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#LetTheMusicMove campaign expands to oppose US visa changes

Proposed increases in filing fees would make American touring unviable for many UK artists

By Joe Goggins

Shot of festival crowd
(Photo: Moses/Wikimedia Commons)

The #LetTheMusicMove campaign has been expanded to oppose proposed changes to US visa rules that would make touring there more expensive than ever.

Originally launched in June 2021 to appeal for a reduction in post-Brexit costs and a reduction in red tape for UK artists hoping to tour Europe, the campaign – established by the Music Managers Forum (MMF) and Featured Artists Coalition (FAC) – is now being revived after news broke of potential new rules that would make touring in America unviable for many UK musicians.

Last month (January 4), the US Department of Homeland Security (DHS) announced a proposed increase in filing fees for certain types of visas – including O and P artists visas used by musicians. These visas, which already cost thousands of pounds, would increase in expense by up to 250% – a move that would devastate many emerging and mid-level artists’ plans to play stateside, especially at a time when they are dealing with the after-effects of the COVID-19 pandemic on the live music industry as well as a cost of living crisis. The campaign is urging the UK government to lobby the DHS to drop the changes.

“These proposed increases to visa costs would be catastrophic for British artists, and make it unaffordable for many to tour the US,” said Annabella Coldrick, CEO of the MMF. “By reactivating and expanding our #LetTheMusicMove campaign, we hope to convince the Department of Homeland Security to rethink their culturally destructive proposals.”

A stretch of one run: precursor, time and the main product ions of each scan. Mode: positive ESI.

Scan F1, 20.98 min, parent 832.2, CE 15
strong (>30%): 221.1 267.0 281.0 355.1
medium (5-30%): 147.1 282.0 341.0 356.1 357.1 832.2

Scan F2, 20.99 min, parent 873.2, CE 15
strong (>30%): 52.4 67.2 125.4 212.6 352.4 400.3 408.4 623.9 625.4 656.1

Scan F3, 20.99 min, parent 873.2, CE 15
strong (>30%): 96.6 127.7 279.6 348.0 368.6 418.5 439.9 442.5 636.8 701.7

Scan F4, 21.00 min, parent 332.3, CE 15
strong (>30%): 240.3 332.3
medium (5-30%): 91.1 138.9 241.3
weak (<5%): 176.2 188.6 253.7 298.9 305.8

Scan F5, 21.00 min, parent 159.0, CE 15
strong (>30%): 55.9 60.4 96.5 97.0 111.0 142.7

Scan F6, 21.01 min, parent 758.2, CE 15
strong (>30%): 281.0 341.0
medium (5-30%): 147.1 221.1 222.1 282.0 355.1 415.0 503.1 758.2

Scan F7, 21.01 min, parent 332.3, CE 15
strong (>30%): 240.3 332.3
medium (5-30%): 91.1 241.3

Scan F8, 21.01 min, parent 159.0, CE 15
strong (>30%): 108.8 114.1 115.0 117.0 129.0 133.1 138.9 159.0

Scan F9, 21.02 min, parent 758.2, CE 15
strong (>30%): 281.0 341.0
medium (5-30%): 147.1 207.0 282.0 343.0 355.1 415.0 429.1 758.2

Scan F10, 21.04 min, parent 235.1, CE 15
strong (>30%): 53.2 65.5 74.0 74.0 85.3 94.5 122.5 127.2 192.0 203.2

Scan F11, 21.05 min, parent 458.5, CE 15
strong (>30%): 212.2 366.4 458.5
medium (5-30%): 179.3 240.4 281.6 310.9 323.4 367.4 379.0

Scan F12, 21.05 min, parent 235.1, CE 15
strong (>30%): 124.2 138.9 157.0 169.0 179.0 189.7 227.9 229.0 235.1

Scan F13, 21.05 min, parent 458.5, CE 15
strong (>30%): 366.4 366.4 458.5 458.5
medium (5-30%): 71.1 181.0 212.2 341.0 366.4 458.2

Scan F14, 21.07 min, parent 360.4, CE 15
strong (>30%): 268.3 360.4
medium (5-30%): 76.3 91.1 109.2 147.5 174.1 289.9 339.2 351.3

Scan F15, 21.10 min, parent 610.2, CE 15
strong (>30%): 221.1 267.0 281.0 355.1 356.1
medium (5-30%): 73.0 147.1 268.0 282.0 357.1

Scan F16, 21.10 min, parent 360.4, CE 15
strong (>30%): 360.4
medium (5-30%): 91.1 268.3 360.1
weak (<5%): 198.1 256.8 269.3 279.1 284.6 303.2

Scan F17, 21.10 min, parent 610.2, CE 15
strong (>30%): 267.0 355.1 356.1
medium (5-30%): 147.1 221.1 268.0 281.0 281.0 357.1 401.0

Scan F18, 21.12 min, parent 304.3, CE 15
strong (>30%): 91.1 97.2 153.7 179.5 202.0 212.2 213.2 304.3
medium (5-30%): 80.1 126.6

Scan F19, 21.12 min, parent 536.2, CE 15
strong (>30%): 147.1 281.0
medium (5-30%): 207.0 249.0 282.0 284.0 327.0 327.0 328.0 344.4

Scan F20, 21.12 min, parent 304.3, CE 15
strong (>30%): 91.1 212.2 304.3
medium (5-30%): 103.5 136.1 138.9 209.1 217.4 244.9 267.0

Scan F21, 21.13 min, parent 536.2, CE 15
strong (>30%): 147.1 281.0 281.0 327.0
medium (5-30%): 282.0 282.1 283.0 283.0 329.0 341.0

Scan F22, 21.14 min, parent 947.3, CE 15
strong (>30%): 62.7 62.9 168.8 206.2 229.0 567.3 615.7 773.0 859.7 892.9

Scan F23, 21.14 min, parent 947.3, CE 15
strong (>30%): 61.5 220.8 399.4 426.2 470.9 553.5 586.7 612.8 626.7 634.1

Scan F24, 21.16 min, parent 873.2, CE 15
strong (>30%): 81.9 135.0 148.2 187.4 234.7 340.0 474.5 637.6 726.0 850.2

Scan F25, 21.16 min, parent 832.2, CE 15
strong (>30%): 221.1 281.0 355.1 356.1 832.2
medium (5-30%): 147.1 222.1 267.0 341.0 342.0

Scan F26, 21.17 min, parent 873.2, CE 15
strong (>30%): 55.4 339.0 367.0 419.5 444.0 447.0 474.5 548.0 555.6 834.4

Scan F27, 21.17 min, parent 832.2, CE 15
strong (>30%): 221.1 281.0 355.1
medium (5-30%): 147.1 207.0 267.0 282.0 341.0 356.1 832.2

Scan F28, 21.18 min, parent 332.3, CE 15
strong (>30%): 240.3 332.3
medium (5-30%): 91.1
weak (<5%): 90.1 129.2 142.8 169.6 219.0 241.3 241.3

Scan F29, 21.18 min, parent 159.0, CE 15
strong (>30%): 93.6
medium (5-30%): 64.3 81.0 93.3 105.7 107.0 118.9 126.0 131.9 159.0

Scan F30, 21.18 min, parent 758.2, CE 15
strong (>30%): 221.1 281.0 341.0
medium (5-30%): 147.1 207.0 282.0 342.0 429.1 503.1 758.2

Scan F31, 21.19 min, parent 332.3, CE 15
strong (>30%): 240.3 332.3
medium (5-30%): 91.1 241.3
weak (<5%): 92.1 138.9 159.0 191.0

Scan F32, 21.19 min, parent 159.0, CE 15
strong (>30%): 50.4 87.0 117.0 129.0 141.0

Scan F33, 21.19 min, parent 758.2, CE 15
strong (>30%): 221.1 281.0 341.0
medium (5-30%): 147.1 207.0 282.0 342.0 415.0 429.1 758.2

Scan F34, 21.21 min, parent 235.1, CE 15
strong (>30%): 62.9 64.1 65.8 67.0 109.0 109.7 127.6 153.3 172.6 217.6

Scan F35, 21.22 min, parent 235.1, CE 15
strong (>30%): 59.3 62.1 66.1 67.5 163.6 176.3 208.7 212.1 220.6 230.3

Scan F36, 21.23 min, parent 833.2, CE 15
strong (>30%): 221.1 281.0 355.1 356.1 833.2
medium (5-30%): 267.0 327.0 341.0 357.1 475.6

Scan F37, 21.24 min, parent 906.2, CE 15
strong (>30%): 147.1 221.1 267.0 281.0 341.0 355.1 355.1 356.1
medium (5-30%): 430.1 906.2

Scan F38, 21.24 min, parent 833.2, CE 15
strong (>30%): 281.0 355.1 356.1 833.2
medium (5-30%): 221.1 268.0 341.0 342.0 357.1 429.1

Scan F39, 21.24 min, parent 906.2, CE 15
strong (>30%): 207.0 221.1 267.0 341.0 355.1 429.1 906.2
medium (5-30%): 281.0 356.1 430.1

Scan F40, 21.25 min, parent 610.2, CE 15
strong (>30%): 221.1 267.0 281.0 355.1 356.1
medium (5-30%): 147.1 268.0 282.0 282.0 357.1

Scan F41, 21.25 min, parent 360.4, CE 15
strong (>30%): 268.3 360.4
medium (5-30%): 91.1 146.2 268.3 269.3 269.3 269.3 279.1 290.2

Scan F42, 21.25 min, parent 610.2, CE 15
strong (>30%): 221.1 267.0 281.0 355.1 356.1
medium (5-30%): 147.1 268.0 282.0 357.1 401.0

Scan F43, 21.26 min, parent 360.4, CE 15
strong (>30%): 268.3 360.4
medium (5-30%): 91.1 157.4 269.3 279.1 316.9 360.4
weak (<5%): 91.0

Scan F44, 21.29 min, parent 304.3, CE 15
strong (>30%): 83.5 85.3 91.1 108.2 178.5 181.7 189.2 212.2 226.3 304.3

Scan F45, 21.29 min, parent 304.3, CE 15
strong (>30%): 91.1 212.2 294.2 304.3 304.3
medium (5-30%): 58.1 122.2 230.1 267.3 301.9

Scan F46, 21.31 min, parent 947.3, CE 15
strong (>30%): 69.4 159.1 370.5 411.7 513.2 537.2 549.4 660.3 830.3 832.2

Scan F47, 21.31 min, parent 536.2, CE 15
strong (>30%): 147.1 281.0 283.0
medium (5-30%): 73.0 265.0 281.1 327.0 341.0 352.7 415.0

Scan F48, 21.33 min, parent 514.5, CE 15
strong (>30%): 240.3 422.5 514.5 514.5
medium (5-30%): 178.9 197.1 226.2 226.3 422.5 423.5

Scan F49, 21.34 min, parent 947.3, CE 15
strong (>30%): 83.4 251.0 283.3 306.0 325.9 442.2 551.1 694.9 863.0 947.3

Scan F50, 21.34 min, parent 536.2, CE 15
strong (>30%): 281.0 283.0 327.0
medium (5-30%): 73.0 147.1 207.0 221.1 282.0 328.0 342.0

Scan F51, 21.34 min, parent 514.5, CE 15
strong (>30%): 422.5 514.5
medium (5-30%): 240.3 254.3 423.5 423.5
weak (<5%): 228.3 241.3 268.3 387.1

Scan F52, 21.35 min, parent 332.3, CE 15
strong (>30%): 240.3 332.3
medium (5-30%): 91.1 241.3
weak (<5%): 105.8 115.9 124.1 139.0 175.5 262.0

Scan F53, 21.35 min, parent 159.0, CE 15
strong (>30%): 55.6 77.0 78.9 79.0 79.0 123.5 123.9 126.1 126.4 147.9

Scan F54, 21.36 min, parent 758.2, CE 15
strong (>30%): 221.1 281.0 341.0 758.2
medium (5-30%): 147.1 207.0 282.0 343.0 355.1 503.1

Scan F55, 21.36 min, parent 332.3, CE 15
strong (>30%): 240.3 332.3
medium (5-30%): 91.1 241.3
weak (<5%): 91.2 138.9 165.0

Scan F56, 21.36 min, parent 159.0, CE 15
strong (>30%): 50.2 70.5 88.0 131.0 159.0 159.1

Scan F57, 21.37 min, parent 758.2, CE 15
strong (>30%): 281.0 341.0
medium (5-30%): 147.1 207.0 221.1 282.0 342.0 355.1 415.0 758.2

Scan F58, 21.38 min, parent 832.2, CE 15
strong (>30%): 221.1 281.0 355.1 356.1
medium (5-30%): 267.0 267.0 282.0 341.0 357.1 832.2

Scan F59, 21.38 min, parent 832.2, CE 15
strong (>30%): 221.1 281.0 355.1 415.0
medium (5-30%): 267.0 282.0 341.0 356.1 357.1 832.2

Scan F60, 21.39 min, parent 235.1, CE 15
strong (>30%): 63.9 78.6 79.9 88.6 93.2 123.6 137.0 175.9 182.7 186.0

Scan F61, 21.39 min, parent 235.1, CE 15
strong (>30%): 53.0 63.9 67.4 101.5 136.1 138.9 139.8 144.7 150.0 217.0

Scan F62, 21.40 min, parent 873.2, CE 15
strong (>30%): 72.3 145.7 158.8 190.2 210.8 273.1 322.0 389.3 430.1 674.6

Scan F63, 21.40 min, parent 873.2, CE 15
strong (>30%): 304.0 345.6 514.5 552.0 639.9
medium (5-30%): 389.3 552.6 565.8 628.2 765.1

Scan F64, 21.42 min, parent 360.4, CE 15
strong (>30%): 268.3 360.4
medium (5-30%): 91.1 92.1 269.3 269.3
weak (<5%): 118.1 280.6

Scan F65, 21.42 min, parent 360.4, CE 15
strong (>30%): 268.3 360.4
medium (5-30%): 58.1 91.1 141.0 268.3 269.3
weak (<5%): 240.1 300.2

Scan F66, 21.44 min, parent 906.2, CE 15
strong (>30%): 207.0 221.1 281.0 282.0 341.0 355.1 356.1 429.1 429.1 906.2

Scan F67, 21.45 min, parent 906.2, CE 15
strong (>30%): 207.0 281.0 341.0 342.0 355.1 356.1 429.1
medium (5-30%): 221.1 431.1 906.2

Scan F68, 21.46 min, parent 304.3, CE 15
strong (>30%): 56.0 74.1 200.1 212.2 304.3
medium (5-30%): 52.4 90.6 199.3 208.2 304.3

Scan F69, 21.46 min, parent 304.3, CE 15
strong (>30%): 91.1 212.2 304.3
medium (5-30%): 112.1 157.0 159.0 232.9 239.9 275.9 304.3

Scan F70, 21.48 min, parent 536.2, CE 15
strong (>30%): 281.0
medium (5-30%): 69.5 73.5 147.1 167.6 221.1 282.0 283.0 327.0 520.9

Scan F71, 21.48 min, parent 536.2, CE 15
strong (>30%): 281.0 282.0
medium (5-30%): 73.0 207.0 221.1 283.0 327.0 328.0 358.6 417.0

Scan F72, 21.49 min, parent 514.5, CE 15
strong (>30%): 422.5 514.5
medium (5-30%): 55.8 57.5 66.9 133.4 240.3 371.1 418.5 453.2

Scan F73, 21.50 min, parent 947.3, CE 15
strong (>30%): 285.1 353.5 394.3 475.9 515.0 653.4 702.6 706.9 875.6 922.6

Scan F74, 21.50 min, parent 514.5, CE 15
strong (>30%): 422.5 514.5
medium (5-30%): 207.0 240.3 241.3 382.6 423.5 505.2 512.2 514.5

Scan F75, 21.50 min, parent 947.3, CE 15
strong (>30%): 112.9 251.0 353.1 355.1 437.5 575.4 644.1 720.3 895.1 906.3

“#LetTheMusicMove provided artists with a unified campaign in which they could voice their concerns about the challenges of touring after Brexit,” added David Martin, CEO of the FAC. “However, these new proposals around US touring visas are equally concerning and, should they be agreed, will only exacerbate the seismic challenges facing the UK’s artists today. For that reason, we are asking British artists to commit to three simple actions: to sign up to the campaign, to send us their views, and to submit feedback to the official consultation process. By working strategically, there is still a chance of stopping these damaging changes.” 

The original #LetTheMusicMove campaign was backed by over 1000 artists, including Wolf Alice, Biffy Clyro, Sleaford Mods, IDLES and Radiohead. Speaking about the reignited fight, Simone Butler, bassist with Primal Scream, said: “It’s completely unprecedented and unjustified to suddenly increase the cost of a US working visa by 250%. This will make touring in the USA prohibitively expensive and in many cases impossible for many bands, artists and DJs to play out there. On the back of the costs and restrictions of Brexit, this would be another massive setback for the live music industry, affecting peoples’ careers and income.”

Meanwhile, music journalist John Robb, who is also frontman with punk mainstays The Membranes, moved to point out the imbalance in access between the UK and the US. Whilst the UK still allows cheaper visas for American acts, the American market has been effectively slammed shut for British acts,” he said. “This is both unfair and bullying tactics from our so-called partners in the ’special relationship’. The impact on emerging UK artists will be huge – locked out of the world’s biggest market and also locked out of a key cultural exchange.”

In the meantime, musicians will also struggle in a home market that is full of American acts who can tour here cheaply,” Robb went on. “This price hike will be another nail in the coffin for the UK’s position as one of the world leaders in music and culture. Along with the lack of rehearsal space in cities, the struggling venue circuit and Brexit and the challenges of touring Europe it will all add up to leave the UK isolated culturally, socially, musically and financially.”